It has only been within the last 75 years or so that Women artists have been widely recognized in the Art world.
In honor of Women’s History Month, here are seven of our favorite artists whose work you should know…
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These books are all excellent, so we aren’t going to try to rank them…
Instead they are ordered alphabetically by the author’s last name.
I’m a big fan of NPR’s Tiny Desk concert series. I’ve found it a great (and FREE) way to be introduced to wonderful new music.
SO… In honor of International Women’s Day, which was earlier this week, I count down my ten favorite Tiny Desk Concerts featuring women musicians!
Mackenzie Scott’s quiet early music gave hints that she could get loud, but I still wasn’t prepared for the ferocity of her new work. Recording as Torres, she spends her new album Sprinter unleashing as-yet-unheard intensity and power, all while performing with incredible prowess. (NPR)
One of the great challenges of the theological academy in the twenty-first century is that it is still dominated by males. In honor of Women’s History Month, here is our recommended list of women theologians that you should be reading and talking about. We have reviewed many recent books by these theologians, and will continue to read and review their work.
NOTE: We are defining theology broadly here, to include biblical studies, ethics, etc.
These theologians are arranged in alphabetical order by their last names…
Sarah Anne Coakley is an Anglican systematic theologian and philosopher of religion with interdisciplinary interests. She is the Norris-Hulse Professor of Divinity at the University of Cambridge, and Professorial Fellow of Murray Edwards College, Cambridge.
Paperback: Judson Press, 2015
Buy now: [ Amazon ] [ Kindle ]
Reviewed by Pam Kittredge
Whenever stories are told and collected, it is important to ask who is doing the speaking and the collecting. Is it the loudest, most dominant voice–the voice of power–that is heard and accepted as representative of the collective story? What about the voices of the not so powerful? The voices not often heard outside their own community? How are those voices to reach us? Who will listen to and collect those stories?
In Here I Am:Faith Stories of Korean American Clergywomen, editor Grace Ji-Sun Kim does both. As editor, Kim listens. She draws into conversation a rich blend of cultural and theological and strands, then braids them skillfully together and collects them for us.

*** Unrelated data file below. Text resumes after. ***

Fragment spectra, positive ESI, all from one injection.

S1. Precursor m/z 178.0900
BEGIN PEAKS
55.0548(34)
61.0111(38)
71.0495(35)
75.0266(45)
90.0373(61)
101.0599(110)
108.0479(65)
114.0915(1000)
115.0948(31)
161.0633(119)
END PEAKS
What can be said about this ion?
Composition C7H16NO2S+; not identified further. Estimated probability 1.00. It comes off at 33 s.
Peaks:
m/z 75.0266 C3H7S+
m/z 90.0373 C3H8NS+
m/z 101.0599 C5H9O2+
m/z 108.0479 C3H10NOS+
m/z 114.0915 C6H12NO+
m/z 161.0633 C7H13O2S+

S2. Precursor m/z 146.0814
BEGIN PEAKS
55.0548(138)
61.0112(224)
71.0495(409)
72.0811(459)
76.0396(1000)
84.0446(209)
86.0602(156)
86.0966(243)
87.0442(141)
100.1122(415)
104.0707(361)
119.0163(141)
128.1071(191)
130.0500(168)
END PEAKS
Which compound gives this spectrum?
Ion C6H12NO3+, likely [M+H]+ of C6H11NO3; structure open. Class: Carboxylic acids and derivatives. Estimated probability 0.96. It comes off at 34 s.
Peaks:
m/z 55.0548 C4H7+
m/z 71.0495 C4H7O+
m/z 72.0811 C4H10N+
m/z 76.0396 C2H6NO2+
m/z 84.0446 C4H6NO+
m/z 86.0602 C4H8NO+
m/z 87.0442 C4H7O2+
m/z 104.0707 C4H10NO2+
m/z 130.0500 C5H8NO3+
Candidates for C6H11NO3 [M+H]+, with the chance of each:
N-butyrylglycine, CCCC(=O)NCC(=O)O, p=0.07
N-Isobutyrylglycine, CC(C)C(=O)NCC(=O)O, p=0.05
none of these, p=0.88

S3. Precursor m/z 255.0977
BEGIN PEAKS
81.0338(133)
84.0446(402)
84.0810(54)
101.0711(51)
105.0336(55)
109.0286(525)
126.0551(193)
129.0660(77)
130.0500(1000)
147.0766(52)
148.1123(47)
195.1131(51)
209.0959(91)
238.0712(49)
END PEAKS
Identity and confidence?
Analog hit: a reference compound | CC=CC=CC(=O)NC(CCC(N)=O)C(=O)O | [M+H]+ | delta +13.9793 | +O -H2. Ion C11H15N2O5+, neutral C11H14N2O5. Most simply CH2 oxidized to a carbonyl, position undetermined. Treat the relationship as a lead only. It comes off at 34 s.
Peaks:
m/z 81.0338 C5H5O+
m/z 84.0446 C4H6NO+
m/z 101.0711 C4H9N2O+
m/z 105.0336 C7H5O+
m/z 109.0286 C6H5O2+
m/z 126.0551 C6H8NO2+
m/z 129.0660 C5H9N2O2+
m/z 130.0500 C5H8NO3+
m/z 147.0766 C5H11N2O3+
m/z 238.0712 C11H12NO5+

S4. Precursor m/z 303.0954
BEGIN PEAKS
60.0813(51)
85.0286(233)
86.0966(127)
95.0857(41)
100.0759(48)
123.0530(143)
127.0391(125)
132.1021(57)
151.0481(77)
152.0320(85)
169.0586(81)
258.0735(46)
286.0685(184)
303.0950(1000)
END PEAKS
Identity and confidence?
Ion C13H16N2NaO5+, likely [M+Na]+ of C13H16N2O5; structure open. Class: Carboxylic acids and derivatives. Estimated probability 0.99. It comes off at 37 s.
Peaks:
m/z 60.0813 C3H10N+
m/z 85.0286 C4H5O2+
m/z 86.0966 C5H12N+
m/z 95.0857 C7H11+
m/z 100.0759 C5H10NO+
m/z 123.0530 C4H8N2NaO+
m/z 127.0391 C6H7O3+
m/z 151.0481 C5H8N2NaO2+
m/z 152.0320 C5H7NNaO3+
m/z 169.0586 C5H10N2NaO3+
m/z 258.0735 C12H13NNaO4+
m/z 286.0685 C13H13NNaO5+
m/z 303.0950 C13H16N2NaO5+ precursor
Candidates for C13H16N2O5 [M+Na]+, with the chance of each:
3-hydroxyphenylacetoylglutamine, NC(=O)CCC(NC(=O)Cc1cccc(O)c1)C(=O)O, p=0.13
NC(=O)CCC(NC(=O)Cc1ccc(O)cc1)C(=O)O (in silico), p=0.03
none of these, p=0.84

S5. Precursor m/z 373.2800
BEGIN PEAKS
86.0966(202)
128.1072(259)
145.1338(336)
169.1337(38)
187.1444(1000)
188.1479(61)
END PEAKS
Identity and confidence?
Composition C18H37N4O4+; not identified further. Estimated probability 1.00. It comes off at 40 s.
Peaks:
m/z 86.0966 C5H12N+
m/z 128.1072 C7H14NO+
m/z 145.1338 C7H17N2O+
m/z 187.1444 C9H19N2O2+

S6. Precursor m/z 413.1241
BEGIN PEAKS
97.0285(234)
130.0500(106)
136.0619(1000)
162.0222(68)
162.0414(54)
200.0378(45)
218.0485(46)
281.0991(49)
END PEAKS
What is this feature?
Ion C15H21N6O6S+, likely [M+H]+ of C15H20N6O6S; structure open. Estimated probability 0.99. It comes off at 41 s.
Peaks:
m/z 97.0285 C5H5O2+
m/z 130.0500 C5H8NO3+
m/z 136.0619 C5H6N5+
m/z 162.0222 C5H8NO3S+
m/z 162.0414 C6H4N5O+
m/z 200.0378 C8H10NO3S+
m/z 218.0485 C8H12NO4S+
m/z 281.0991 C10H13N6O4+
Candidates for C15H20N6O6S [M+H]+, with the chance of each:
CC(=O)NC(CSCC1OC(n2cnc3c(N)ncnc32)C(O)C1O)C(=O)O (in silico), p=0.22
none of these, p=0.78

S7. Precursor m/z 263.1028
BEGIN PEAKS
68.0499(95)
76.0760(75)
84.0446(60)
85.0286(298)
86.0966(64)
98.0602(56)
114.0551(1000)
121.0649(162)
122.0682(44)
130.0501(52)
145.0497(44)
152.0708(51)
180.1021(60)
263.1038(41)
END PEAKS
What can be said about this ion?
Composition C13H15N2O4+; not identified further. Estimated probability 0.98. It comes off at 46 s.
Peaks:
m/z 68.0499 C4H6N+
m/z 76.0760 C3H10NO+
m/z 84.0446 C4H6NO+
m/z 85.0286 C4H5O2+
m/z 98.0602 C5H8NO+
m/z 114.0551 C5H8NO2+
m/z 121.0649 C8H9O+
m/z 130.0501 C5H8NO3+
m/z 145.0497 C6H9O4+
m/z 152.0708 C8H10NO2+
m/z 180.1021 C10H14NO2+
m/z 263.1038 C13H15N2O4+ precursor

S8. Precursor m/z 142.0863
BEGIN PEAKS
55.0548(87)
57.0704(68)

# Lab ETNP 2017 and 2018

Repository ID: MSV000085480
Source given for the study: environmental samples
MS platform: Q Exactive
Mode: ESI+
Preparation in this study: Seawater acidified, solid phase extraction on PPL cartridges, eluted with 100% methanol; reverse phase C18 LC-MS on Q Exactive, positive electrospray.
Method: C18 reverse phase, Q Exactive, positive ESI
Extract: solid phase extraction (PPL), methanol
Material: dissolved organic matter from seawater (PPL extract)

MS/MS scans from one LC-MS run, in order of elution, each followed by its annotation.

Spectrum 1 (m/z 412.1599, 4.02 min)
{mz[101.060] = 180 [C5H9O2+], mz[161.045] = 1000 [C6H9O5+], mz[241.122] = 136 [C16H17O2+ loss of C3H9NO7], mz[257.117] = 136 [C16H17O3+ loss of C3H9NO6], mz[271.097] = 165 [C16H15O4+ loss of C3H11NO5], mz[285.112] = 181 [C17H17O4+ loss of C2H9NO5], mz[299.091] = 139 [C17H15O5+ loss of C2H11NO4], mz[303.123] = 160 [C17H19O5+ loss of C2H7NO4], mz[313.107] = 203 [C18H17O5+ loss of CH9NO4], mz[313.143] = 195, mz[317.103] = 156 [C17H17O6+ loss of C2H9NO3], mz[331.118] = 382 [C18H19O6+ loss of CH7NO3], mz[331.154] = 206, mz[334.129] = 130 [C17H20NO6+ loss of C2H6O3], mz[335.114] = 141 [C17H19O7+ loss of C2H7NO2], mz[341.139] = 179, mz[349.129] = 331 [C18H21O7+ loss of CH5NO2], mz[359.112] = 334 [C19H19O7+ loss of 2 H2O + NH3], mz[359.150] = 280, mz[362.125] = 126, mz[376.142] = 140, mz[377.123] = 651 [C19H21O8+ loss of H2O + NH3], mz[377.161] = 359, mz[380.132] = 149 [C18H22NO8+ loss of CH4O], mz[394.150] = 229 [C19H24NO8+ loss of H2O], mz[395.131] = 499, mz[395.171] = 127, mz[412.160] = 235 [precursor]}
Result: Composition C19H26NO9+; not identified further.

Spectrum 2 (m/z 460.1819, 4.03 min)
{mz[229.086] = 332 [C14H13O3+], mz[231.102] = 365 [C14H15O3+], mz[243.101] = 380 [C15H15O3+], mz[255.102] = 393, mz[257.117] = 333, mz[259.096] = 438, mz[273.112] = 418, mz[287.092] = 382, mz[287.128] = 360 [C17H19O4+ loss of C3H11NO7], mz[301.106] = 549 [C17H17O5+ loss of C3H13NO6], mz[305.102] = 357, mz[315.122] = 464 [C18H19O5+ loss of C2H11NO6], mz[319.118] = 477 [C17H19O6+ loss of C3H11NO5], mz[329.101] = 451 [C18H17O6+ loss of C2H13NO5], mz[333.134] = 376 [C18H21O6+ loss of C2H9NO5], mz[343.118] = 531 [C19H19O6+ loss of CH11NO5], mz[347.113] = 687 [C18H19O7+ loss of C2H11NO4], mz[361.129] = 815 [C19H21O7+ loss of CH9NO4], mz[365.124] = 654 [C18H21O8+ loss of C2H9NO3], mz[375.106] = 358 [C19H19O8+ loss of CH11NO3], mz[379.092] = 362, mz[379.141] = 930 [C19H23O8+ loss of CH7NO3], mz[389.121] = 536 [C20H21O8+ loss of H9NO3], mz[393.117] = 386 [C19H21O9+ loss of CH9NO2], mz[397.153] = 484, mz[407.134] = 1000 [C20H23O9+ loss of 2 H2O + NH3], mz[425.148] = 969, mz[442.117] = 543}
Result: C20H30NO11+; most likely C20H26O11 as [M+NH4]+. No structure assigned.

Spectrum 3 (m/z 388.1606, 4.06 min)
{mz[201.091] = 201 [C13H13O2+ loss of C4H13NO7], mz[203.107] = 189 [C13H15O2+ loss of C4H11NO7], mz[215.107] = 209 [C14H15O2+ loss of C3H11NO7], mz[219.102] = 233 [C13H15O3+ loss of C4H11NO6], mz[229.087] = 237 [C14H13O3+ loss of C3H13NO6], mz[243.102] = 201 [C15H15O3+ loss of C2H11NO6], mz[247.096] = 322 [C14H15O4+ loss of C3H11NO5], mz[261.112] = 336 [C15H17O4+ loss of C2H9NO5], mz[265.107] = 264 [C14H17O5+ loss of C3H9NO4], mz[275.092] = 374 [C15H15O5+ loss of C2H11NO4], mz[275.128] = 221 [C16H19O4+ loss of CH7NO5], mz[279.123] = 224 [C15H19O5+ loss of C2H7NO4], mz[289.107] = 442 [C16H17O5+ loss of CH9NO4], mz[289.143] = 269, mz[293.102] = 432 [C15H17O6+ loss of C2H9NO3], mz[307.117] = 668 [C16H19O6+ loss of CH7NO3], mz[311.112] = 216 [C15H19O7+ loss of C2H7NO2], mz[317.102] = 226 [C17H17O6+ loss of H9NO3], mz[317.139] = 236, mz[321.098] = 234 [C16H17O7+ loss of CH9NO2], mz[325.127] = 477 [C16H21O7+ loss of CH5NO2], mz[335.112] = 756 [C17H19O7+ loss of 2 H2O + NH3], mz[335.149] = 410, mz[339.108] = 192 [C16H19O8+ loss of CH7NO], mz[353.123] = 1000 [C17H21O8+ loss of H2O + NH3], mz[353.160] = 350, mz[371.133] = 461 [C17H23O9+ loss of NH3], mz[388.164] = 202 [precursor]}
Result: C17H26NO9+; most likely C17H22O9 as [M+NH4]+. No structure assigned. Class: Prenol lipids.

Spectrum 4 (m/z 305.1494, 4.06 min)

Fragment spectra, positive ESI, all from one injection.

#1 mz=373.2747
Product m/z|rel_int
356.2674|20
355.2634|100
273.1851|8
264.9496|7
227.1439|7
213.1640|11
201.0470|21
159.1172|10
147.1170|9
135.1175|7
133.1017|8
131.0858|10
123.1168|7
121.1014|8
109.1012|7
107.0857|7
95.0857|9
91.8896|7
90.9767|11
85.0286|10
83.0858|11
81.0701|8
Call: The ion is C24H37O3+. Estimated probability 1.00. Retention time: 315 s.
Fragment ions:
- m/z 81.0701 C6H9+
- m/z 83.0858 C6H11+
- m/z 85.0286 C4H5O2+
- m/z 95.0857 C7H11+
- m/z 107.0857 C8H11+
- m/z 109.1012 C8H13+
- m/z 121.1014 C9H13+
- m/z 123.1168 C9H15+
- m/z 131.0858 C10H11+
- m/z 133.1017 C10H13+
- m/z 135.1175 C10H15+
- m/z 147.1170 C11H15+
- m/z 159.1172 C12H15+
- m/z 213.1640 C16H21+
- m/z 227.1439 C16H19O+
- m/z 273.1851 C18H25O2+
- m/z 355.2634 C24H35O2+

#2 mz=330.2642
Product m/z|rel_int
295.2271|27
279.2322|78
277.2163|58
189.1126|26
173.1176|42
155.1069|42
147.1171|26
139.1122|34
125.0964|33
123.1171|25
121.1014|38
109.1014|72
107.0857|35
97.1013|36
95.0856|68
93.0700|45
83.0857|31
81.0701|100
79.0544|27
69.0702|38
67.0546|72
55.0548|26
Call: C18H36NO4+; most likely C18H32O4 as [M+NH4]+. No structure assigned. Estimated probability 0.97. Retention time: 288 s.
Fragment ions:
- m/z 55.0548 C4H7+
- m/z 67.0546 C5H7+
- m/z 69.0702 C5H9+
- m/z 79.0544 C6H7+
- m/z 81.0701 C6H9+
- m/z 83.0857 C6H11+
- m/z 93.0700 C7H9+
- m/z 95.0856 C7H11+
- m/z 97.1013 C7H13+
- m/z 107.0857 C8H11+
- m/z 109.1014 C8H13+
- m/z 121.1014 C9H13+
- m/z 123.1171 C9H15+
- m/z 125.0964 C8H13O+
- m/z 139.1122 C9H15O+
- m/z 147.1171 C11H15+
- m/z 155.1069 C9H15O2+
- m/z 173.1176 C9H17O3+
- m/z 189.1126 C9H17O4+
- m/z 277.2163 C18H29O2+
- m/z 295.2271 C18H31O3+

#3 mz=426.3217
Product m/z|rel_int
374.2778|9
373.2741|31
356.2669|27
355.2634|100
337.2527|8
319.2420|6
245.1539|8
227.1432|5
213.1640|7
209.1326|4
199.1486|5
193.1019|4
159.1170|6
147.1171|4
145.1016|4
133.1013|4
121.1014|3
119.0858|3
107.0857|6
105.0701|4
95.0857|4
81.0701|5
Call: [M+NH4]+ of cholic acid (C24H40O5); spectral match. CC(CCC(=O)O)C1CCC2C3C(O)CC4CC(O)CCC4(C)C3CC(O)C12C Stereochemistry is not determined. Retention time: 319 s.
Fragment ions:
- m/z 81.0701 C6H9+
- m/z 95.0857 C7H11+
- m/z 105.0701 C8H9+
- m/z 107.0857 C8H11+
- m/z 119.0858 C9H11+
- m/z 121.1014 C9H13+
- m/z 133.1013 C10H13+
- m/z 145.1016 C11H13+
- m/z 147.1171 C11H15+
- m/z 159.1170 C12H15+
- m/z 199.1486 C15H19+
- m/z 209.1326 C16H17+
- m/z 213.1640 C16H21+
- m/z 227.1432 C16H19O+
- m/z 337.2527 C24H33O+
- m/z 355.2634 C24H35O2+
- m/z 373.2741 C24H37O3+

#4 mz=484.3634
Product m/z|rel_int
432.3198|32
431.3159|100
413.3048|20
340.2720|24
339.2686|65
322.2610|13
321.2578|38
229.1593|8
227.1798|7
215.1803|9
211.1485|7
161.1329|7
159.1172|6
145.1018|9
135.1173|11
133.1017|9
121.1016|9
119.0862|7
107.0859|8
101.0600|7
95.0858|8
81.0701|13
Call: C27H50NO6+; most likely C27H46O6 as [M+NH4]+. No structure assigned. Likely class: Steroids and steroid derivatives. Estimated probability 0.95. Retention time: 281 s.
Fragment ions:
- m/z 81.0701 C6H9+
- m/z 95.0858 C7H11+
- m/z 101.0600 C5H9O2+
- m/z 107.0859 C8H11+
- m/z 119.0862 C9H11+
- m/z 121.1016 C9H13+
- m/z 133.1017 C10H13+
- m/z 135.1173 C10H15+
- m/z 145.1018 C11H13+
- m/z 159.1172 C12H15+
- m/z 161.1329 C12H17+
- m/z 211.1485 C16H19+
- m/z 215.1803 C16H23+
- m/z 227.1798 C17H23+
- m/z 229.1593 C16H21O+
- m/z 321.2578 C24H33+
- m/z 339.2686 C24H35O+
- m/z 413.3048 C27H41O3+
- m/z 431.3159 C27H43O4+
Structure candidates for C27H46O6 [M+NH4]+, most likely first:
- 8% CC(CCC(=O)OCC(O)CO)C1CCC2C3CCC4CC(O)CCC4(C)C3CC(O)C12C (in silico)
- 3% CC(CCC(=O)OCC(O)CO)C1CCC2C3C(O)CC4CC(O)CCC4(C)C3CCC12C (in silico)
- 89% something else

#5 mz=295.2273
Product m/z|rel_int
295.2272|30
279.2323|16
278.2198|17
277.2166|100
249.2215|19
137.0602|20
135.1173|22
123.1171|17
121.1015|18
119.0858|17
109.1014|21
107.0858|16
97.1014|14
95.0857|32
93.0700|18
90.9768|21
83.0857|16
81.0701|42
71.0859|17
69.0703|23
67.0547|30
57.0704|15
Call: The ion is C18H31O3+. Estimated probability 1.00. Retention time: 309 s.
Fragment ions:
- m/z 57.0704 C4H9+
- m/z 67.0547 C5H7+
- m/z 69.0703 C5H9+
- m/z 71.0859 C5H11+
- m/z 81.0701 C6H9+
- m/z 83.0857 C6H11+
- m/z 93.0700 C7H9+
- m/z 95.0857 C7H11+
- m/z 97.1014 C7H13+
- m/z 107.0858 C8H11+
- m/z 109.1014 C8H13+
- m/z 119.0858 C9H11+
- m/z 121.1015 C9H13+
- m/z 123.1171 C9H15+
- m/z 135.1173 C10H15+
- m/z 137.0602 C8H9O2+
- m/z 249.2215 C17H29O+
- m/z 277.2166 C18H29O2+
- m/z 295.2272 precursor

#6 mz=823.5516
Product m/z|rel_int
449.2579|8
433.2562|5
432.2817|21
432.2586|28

A Review of
I didn’t actually expect to love Katelyn Beaty’s book, A Woman’s Place: A Christian Vision for Your Calling in the Office, The Home, and the World. You see, my own relationship to work is complicated. I’m a stay-at-home mom (at least from the outside) living in the middle of suburbia, helping my husband plant a church in a neighborhood miles from where we each grew up. It doesn’t look like I’ve done much with my life. Sure, I can point to my Ph.D. from a prestigious university in Scotland, my few years lived overseas, our years of ministry in Salt Lake City, as things that make me interesting — evidence that I’ve worked, I’ve made my mark on the world. I squeeze writing a book into the wee hours. But since my weekly routine involves grocery shopping, caring for four little children, and managing homework, I thought I’d find more mommy guilt. I was expecting to either feel shame for the form my mothering takes (“Why aren’t you using your Ph.D.? We need more women in the academy!”) or feel that the portfolio life I’m living (balancing life as a writer, pastor’s wife, mother, volunteer) was somehow less consequential than a 9-5 job.
March is Women’s History Month, and while I am a bit queasy about relegating women’s history to a single month out of the year, it is a good time to remind ourselves that we need to be working harder throughout the year to know the stories of women who have followed faithfully in the way of Jesus.
Here are brief introductions to ten women saints (I use this term loosely to include other prominent women of faith, not just those who have been canonized by the Roman Catholic church) that you should be very familiar with. There are so many more faithful women that could have been included on this list. With the focus here on history, I have limited myself to saints who have lived prior to 1900.
Martyred c. 203 for her faith.
One of the great challenges of the publishing industry in the twenty-first century is that it is overwhelmingly dominated by white males. One small part of the necessary corrective measures is for all of us to buy and read more books by authors who are not white males.
Toward this end, here is a list of ten women authors, whose work you should be intimately familiar with. For this list, we have chosen well-established writers, who either are still alive or who have died within the last 50 years or so. We will run a list of younger women writers next week.
Buy and read everything that these women writers have published!
A Roman Catholic writer from Georgia, whose stories defined the Southern Gothic style.
Hardback: Bluebridge, 2014
Buy now: [ Amazon ]
Reviewed by Michelle Wilbert
In this well researched, accessible, and highly readable short history, Laura Swan, professor of religious studies at St. Martin’s University in Lacey, Washington, has opened the door to an exploration of a little known spiritual movement that flourished in the medieval period across Europe. Notable for its vigor, clarity of vision, and vocational integrity, it is made remarkable by the singular fact of gender: this was a woman’s movement that aspired to provide its members with real options at a time when virtually none existed. It gave women ownership of their spiritual development and expression, a considerable level of economic and social independence, and a passionately expressed sense of community and purpose.